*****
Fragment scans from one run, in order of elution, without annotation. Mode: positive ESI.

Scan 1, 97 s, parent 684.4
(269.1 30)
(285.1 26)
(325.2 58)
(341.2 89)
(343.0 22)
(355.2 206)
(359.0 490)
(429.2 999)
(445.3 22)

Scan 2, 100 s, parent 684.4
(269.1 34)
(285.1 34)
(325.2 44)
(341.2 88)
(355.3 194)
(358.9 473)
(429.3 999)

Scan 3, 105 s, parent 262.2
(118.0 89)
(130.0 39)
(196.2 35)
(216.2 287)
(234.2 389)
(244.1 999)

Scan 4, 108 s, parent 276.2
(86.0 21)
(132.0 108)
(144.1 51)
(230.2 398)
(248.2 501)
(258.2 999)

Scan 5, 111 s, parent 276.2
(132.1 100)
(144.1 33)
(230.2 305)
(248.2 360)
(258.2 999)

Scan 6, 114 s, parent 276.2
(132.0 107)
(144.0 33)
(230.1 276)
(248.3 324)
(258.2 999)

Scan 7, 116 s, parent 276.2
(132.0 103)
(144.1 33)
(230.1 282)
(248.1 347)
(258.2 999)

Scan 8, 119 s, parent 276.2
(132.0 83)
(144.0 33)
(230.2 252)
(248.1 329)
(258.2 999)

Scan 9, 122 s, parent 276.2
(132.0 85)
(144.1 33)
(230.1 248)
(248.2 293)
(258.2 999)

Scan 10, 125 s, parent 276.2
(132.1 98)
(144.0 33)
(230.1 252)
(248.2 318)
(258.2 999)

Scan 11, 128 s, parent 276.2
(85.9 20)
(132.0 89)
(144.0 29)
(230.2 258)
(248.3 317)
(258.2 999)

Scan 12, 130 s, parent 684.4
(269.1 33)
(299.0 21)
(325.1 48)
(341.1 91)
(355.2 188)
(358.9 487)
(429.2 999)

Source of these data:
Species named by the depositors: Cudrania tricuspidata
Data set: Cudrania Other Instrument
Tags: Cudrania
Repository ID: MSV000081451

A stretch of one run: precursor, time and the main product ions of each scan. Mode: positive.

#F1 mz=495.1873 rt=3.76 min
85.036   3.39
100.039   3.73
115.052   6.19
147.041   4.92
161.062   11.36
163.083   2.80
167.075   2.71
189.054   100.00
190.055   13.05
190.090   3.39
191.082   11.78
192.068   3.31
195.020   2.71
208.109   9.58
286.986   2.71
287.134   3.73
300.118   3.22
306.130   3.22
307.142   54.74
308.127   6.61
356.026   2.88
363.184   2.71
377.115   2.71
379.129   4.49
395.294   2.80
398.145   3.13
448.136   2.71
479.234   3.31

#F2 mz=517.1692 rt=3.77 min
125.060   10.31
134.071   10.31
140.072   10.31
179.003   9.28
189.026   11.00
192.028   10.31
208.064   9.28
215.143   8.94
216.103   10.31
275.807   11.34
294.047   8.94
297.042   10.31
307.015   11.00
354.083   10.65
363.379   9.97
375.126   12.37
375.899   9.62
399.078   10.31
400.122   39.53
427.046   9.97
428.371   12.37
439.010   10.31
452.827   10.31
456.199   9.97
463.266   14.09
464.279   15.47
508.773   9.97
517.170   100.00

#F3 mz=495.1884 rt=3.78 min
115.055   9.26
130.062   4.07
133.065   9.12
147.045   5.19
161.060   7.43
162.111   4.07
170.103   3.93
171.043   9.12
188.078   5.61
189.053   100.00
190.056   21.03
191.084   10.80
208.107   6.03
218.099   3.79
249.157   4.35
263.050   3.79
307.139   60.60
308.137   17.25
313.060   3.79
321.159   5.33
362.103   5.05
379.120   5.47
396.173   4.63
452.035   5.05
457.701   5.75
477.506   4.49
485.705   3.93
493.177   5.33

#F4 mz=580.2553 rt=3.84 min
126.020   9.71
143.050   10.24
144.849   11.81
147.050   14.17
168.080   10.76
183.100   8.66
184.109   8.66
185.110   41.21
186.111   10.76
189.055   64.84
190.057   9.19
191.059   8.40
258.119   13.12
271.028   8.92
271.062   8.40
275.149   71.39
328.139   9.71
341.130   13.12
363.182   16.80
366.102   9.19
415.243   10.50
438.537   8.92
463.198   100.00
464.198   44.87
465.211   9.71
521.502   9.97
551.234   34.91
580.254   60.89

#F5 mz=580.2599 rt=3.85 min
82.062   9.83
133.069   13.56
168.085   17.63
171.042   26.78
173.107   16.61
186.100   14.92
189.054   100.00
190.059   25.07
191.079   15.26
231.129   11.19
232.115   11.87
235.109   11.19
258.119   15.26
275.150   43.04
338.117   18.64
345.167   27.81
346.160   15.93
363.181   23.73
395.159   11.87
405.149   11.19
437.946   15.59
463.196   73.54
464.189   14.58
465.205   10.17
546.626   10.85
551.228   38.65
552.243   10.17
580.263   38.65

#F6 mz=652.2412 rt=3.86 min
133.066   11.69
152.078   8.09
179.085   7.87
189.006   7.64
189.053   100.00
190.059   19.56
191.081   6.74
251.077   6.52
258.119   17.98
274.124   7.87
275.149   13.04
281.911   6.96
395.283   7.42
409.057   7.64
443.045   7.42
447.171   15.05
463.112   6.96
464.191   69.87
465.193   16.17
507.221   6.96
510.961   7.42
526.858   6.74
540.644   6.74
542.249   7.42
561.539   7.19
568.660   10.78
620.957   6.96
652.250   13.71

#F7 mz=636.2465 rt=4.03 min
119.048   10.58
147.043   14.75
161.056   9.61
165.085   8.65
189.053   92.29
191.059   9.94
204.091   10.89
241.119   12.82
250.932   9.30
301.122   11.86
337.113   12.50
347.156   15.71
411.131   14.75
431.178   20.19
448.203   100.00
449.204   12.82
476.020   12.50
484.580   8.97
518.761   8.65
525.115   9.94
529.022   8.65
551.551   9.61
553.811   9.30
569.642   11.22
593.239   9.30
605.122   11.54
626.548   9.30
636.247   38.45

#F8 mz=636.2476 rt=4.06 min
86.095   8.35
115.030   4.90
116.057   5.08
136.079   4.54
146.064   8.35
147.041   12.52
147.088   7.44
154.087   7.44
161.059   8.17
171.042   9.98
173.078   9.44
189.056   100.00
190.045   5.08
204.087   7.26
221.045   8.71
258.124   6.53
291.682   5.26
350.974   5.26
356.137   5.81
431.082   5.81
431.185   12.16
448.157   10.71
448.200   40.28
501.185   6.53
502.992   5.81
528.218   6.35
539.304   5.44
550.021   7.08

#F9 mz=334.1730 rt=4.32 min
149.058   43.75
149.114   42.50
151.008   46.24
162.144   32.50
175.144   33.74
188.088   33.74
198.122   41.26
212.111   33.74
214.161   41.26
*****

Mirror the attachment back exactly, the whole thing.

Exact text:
Fragment scans from one run, in order of elution, without annotation. Mode: positive ESI.

Scan 1, 97 s, parent 684.4
(269.1 30)
(285.1 26)
(325.2 58)
(341.2 89)
(343.0 22)
(355.2 206)
(359.0 490)
(429.2 999)
(445.3 22)

Scan 2, 100 s, parent 684.4
(269.1 34)
(285.1 34)
(325.2 44)
(341.2 88)
(355.3 194)
(358.9 473)
(429.3 999)

Scan 3, 105 s, parent 262.2
(118.0 89)
(130.0 39)
(196.2 35)
(216.2 287)
(234.2 389)
(244.1 999)

Scan 4, 108 s, parent 276.2
(86.0 21)
(132.0 108)
(144.1 51)
(230.2 398)
(248.2 501)
(258.2 999)

Scan 5, 111 s, parent 276.2
(132.1 100)
(144.1 33)
(230.2 305)
(248.2 360)
(258.2 999)

Scan 6, 114 s, parent 276.2
(132.0 107)
(144.0 33)
(230.1 276)
(248.3 324)
(258.2 999)

Scan 7, 116 s, parent 276.2
(132.0 103)
(144.1 33)
(230.1 282)
(248.1 347)
(258.2 999)

Scan 8, 119 s, parent 276.2
(132.0 83)
(144.0 33)
(230.2 252)
(248.1 329)
(258.2 999)

Scan 9, 122 s, parent 276.2
(132.0 85)
(144.1 33)
(230.1 248)
(248.2 293)
(258.2 999)

Scan 10, 125 s, parent 276.2
(132.1 98)
(144.0 33)
(230.1 252)
(248.2 318)
(258.2 999)

Scan 11, 128 s, parent 276.2
(85.9 20)
(132.0 89)
(144.0 29)
(230.2 258)
(248.3 317)
(258.2 999)

Scan 12, 130 s, parent 684.4
(269.1 33)
(299.0 21)
(325.1 48)
(341.1 91)
(355.2 188)
(358.9 487)
(429.2 999)

Source of these data:
Species named by the depositors: Cudrania tricuspidata
Data set: Cudrania Other Instrument
Tags: Cudrania
Repository ID: MSV000081451

A stretch of one run: precursor, time and the main product ions of each scan. Mode: positive.

#F1 mz=495.1873 rt=3.76 min
85.036   3.39
100.039   3.73
115.052   6.19
147.041   4.92
161.062   11.36
163.083   2.80
167.075   2.71
189.054   100.00
190.055   13.05
190.090   3.39
191.082   11.78
192.068   3.31
195.020   2.71
208.109   9.58
286.986   2.71
287.134   3.73
300.118   3.22
306.130   3.22
307.142   54.74
308.127   6.61
356.026   2.88
363.184   2.71
377.115   2.71
379.129   4.49
395.294   2.80
398.145   3.13
448.136   2.71
479.234   3.31

#F2 mz=517.1692 rt=3.77 min
125.060   10.31
134.071   10.31
140.072   10.31
179.003   9.28
189.026   11.00
192.028   10.31
208.064   9.28
215.143   8.94
216.103   10.31
275.807   11.34
294.047   8.94
297.042   10.31
307.015   11.00
354.083   10.65
363.379   9.97
375.126   12.37
375.899   9.62
399.078   10.31
400.122   39.53
427.046   9.97
428.371   12.37
439.010   10.31
452.827   10.31
456.199   9.97
463.266   14.09
464.279   15.47
508.773   9.97
517.170   100.00

#F3 mz=495.1884 rt=3.78 min
115.055   9.26
130.062   4.07
133.065   9.12
147.045   5.19
161.060   7.43
162.111   4.07
170.103   3.93
171.043   9.12
188.078   5.61
189.053   100.00
190.056   21.03
191.084   10.80
208.107   6.03
218.099   3.79
249.157   4.35
263.050   3.79
307.139   60.60
308.137   17.25
313.060   3.79
321.159   5.33
362.103   5.05
379.120   5.47
396.173   4.63
452.035   5.05
457.701   5.75
477.506   4.49
485.705   3.93
493.177   5.33

#F4 mz=580.2553 rt=3.84 min
126.020   9.71
143.050   10.24
144.849   11.81
147.050   14.17
168.080   10.76
183.100   8.66
184.109   8.66
185.110   41.21
186.111   10.76
189.055   64.84
190.057   9.19
191.059   8.40
258.119   13.12
271.028   8.92
271.062   8.40
275.149   71.39
328.139   9.71
341.130   13.12
363.182   16.80
366.102   9.19
415.243   10.50
438.537   8.92
463.198   100.00
464.198   44.87
465.211   9.71
521.502   9.97
551.234   34.91
580.254   60.89

#F5 mz=580.2599 rt=3.85 min
82.062   9.83
133.069   13.56
168.085   17.63
171.042   26.78
173.107   16.61
186.100   14.92
189.054   100.00
190.059   25.07
191.079   15.26
231.129   11.19
232.115   11.87
235.109   11.19
258.119   15.26
275.150   43.04
338.117   18.64
345.167   27.81
346.160   15.93
363.181   23.73
395.159   11.87
405.149   11.19
437.946   15.59
463.196   73.54
464.189   14.58
465.205   10.17
546.626   10.85
551.228   38.65
552.243   10.17
580.263   38.65

#F6 mz=652.2412 rt=3.86 min
133.066   11.69
152.078   8.09
179.085   7.87
189.006   7.64
189.053   100.00
190.059   19.56
191.081   6.74
251.077   6.52
258.119   17.98
274.124   7.87
275.149   13.04
281.911   6.96
395.283   7.42
409.057   7.64
443.045   7.42
447.171   15.05
463.112   6.96
464.191   69.87
465.193   16.17
507.221   6.96
510.961   7.42
526.858   6.74
540.644   6.74
542.249   7.42
561.539   7.19
568.660   10.78
620.957   6.96
652.250   13.71

#F7 mz=636.2465 rt=4.03 min
119.048   10.58
147.043   14.75
161.056   9.61
165.085   8.65
189.053   92.29
191.059   9.94
204.091   10.89
241.119   12.82
250.932   9.30
301.122   11.86
337.113   12.50
347.156   15.71
411.131   14.75
431.178   20.19
448.203   100.00
449.204   12.82
476.020   12.50
484.580   8.97
518.761   8.65
525.115   9.94
529.022   8.65
551.551   9.61
553.811   9.30
569.642   11.22
593.239   9.30
605.122   11.54
626.548   9.30
636.247   38.45

#F8 mz=636.2476 rt=4.06 min
86.095   8.35
115.030   4.90
116.057   5.08
136.079   4.54
146.064   8.35
147.041   12.52
147.088   7.44
154.087   7.44
161.059   8.17
171.042   9.98
173.078   9.44
189.056   100.00
190.045   5.08
204.087   7.26
221.045   8.71
258.124   6.53
291.682   5.26
350.974   5.26
356.137   5.81
431.082   5.81
431.185   12.16
448.157   10.71
448.200   40.28
501.185   6.53
502.992   5.81
528.218   6.35
539.304   5.44
550.021   7.08

#F9 mz=334.1730 rt=4.32 min
149.058   43.75
149.114   42.50
151.008   46.24
162.144   32.50
175.144   33.74
188.088   33.74
198.122   41.26
212.111   33.74
214.161   41.26